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AUGUSTA, Maine, July 9, 2018 (LifeSiteNews) – Defying pressure from pro-homosexual politicians and activists, Maine Republican Gov. Paul LePage vetoed legislation on Friday that would have banned therapists from helping minors overcome unwanted same-sex attraction or gender confusion.

Sometimes called “conversion therapy” or reparative therapy, the left and the LGBT movement have made banning it a priority.

LD 912 sought to forbid people from “advertis[ing], offer[ing] or administer[ing] conversion therapy to individuals under 18 years of age,” with “conversion therapy” defined as “practice or treatment that seeks to change an individual's sexual orientation or gender identity.” It contained an exception for clergy, but threatened to suspend or revoke the licenses of medical professionals, school guidance counselors, or school psychologists.

“This is so broad that licensed professionals would be prohibited from counseling an individual even at the individual's own request,” LePage said of the bill in his veto message. Calling it “bad public policy” that potentially threatened religious liberty, he noted that its language of “any practice or course of treatment” on the subject could “call into question a simple conversation.”

LePage went on to note that state law already prohibits any practices that would amount to physical or mental abuse, and that the bill’s supporters had failed to produce any evidence that conversion therapy was being practiced in Maine anyway.

The governor also accused ban advocates of hypocrisy for opposing previous legislation to criminalize female genital mutilation, which is already prohibited under federal law yet supporters argued was still happening in Maine.

“Legislators who could not stand up and outlaw the permanent mutilation of young girls’ sexual organs by laypersons in unsanitary conditions with razor blades now are concerned with outlawing conversations, of which there is also ‘no evidence’ that it is happening in Maine,” LePage summarized. “That is a disgusting double-standard.”

In response, the state Democratic Party declared that conversion therapy “has no place in our society,” while Matt Moonen of the LGBT lobbying group Equality Maine denounced LePage for allegedly choosing “petty politics over protecting kids.”

“With this inexcusable decision, Governor LePage has become the only governor in the nation to veto legislation protecting young people from this abuse, solidifying his place in history’s hall of shame,” Human Rights Campaign national field director Marty Rouse complained.

Reparative therapy is intensely controversial in large part because it challenges the notion that sexual attraction is biologically rooted and unchangeable, with detractors characterizing it as discredited “junk science.” But many former homosexuals have attested that they benefited from the treatment.

David Pickup, a former patient of the late reparative therapy pioneer Dr. Joseph Nicolosi, says that he grew up as a “sensitive boy” who was “defensively detached” from his father, as well as sexually molested. As such, he was “set up for homosexuality” and attributes his former same-sex urges to a sense of “gender identity inferiority.” But with therapy, he was able to raise his self-esteem as a man and satisfy his “male emotional needs” that were lacking in his relationship with his father.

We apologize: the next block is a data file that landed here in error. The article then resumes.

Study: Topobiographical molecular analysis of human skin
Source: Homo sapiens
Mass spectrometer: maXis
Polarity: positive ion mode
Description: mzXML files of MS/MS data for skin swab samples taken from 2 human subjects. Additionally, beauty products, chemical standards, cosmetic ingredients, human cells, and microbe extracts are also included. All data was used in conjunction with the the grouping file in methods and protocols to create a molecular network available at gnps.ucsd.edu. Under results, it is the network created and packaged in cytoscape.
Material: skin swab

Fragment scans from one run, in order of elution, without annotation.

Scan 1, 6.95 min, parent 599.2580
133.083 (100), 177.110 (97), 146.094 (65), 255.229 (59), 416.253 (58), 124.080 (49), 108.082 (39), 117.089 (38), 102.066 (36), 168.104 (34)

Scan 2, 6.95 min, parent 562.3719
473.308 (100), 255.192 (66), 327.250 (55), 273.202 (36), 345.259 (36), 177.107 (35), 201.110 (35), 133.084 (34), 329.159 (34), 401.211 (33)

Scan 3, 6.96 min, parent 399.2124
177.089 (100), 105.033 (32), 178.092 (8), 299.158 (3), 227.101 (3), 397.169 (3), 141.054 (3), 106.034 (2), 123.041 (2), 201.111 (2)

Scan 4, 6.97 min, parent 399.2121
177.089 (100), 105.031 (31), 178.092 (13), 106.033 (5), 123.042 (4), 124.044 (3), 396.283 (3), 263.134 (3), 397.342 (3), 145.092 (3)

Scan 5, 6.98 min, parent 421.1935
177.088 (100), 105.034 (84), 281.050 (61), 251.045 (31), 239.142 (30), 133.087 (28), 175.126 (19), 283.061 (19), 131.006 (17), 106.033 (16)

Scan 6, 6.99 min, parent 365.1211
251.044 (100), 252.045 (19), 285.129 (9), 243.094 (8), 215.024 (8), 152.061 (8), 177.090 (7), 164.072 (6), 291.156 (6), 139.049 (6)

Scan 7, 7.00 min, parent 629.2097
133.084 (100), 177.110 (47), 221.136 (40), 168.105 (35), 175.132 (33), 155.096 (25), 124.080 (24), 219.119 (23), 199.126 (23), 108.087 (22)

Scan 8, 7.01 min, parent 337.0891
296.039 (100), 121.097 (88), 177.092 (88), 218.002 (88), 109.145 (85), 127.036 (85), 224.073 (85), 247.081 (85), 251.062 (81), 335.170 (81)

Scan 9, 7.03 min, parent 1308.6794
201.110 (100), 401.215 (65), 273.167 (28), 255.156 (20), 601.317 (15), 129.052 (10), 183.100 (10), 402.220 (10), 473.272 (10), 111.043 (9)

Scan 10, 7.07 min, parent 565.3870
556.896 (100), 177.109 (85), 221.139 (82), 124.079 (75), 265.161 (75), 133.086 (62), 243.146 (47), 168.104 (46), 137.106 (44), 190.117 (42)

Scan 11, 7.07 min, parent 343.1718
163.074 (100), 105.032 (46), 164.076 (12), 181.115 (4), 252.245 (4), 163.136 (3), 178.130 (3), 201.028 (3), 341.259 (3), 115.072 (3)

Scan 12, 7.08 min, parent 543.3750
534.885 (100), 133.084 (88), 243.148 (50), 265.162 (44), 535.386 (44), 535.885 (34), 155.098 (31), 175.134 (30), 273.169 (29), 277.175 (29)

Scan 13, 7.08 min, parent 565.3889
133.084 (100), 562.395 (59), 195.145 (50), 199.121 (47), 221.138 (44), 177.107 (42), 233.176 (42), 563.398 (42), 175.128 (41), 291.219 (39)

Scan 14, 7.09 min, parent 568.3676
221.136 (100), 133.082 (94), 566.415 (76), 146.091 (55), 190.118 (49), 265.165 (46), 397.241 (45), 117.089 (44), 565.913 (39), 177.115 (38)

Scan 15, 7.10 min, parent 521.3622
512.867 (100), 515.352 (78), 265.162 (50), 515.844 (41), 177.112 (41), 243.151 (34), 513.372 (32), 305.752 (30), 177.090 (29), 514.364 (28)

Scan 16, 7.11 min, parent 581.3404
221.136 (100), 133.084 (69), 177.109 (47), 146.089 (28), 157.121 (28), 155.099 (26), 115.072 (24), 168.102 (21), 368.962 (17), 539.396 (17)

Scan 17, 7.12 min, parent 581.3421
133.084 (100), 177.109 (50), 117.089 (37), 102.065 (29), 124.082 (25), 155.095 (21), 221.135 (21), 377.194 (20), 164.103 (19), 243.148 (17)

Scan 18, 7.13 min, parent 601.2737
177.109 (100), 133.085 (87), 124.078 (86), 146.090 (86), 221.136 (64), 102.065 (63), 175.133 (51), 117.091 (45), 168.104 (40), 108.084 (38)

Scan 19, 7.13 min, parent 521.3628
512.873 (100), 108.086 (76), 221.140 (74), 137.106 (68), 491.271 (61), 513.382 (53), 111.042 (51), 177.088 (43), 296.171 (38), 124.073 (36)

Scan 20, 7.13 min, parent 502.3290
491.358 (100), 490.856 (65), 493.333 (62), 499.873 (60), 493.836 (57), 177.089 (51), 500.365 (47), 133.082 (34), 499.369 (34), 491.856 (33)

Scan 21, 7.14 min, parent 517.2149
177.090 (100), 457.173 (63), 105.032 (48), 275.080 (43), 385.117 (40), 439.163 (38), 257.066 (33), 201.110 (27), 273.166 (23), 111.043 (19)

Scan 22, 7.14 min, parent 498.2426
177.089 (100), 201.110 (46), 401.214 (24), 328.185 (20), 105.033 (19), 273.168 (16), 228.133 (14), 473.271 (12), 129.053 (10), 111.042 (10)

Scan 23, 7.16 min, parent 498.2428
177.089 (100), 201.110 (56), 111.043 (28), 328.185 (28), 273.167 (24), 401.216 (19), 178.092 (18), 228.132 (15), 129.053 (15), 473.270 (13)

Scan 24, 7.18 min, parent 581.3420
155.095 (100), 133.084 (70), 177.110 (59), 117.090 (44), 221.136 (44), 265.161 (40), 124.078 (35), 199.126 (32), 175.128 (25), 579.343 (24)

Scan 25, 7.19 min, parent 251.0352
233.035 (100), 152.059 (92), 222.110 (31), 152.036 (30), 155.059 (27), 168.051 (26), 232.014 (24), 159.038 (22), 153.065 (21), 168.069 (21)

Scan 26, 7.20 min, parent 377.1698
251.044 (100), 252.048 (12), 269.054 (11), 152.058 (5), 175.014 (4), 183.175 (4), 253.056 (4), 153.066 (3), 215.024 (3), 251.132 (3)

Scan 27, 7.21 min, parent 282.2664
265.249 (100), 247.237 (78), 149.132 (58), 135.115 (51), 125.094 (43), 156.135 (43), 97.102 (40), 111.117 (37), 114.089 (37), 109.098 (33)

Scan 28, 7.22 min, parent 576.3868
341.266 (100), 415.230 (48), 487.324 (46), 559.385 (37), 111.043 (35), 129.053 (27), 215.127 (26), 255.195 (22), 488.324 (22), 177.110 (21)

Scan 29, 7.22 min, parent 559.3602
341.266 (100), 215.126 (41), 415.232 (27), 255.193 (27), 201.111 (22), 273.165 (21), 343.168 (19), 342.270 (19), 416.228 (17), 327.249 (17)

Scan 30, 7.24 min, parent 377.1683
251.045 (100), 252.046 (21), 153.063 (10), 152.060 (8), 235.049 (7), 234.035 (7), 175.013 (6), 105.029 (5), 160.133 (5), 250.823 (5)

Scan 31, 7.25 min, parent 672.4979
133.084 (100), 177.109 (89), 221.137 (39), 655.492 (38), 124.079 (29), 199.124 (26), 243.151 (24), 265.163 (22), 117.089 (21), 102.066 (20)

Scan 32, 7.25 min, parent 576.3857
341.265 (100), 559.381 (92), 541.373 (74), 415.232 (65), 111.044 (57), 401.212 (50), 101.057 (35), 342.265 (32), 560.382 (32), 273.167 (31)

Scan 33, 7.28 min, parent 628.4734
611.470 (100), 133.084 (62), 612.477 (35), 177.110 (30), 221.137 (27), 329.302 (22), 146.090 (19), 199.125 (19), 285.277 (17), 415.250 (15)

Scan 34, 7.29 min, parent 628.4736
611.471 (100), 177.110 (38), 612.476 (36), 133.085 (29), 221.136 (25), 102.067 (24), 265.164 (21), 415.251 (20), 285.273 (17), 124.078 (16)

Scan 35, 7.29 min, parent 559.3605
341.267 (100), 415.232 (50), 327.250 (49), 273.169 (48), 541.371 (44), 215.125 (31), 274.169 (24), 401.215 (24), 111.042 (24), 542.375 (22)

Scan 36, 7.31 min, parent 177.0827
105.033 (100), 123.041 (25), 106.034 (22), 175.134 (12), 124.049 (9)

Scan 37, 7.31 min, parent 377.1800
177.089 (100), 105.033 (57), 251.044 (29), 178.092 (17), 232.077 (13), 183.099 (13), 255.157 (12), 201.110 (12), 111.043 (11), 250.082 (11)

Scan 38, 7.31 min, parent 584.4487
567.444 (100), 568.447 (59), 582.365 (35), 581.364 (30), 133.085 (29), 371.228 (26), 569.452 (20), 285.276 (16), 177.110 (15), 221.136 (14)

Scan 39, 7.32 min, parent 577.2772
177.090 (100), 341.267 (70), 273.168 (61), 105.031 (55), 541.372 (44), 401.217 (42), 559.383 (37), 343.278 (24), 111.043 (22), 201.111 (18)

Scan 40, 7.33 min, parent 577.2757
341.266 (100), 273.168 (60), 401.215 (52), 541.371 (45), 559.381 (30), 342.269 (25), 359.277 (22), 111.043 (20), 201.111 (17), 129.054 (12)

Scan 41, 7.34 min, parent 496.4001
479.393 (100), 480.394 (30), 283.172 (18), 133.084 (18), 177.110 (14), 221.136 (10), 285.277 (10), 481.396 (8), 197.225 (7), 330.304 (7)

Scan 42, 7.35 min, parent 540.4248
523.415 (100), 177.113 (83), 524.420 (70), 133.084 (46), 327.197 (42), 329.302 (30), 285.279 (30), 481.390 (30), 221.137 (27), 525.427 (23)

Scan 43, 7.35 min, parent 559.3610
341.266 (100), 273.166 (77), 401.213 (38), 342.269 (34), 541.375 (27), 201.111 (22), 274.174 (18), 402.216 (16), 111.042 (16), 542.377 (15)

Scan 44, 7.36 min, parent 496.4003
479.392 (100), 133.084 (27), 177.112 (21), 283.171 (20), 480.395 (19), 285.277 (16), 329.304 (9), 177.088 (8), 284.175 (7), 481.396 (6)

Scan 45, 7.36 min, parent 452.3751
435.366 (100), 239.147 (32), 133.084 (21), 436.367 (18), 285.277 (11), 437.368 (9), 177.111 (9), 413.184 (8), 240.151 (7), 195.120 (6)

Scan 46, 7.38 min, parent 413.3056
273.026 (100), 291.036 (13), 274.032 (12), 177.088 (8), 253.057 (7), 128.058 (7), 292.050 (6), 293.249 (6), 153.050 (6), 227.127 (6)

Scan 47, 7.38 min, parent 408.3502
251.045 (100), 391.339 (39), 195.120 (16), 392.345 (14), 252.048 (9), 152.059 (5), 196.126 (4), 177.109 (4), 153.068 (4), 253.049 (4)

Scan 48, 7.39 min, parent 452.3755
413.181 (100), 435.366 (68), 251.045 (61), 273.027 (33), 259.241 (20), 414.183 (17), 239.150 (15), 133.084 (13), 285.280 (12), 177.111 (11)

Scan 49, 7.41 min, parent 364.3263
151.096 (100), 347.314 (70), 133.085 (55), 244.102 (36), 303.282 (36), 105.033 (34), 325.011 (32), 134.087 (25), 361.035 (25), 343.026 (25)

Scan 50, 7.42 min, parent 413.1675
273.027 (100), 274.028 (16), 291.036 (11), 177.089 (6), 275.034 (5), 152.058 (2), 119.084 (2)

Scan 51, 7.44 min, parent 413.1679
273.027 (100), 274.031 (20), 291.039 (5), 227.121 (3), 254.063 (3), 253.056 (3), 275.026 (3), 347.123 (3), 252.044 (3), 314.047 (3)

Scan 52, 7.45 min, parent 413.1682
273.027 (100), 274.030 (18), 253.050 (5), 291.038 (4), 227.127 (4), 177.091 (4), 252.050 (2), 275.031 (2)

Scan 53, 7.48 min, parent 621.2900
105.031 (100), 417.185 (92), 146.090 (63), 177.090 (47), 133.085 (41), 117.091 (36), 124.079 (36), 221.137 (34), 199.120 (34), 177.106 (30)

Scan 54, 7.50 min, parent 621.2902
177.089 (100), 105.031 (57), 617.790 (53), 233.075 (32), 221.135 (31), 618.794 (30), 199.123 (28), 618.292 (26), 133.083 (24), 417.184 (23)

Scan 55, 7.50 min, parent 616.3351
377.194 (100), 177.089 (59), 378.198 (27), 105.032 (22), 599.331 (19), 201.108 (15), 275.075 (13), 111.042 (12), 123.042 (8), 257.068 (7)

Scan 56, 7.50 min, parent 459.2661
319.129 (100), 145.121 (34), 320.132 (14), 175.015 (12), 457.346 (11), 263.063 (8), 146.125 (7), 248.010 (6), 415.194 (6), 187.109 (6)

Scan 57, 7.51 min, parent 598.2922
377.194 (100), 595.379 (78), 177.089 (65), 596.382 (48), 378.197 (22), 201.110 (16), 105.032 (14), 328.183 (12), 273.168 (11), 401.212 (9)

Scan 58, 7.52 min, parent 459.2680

“My same-sex attractions automatically, spontaneously […] through this therapy began to lessen and dissipate,” Pickup explains. “So reparative therapy really worked for me. It helped save my life.”

As for gender confusion, studies indicate that between 80 percent and 90 percent of children experiencing gender dysphoria outgrow it on their own by late adolescence. Experts such as the American College of Pediatricians’ Dr. Michelle Cretella warn that reinforcing such confusion instead of addressing it “temporarily mutes the impact of significant underlying emotional and psychological problems that are ultimately causing the gender dysphoria in the first place.”

Studies have found evidence of significant emotional problems among the transgender population, even among those whose confusion is affirmed by others and acted upon.

Last fall, the University of Cambridge’s Stonewall report found that 96 percent of transgendered students in Scotland attempted self-harm through actions such as cutting themselves, and 40 percent attempted suicide. Forty percent in the United States have attempted suicide, as well, according to a 2016 survey from the National Center for Transgender Equality (NCTE). According to a 2011 study out of Sweden, transgender people remain 19 times more likely to commit suicide than the general population, even after sex-reassignment surgery.

Had the legislation succeeded, Maine would have become the fourteenth state (along with the District of Columbia) to ban reparative therapy. The bill passed 19-12 in the state Senate and 80-55 in the House. The GOP holds a 18-17 Senate majority and the Democrats a 74-70 House majority, with six independents in the latter chamber. A two-thirds vote in each chamber would be necessary to override LePage’s veto.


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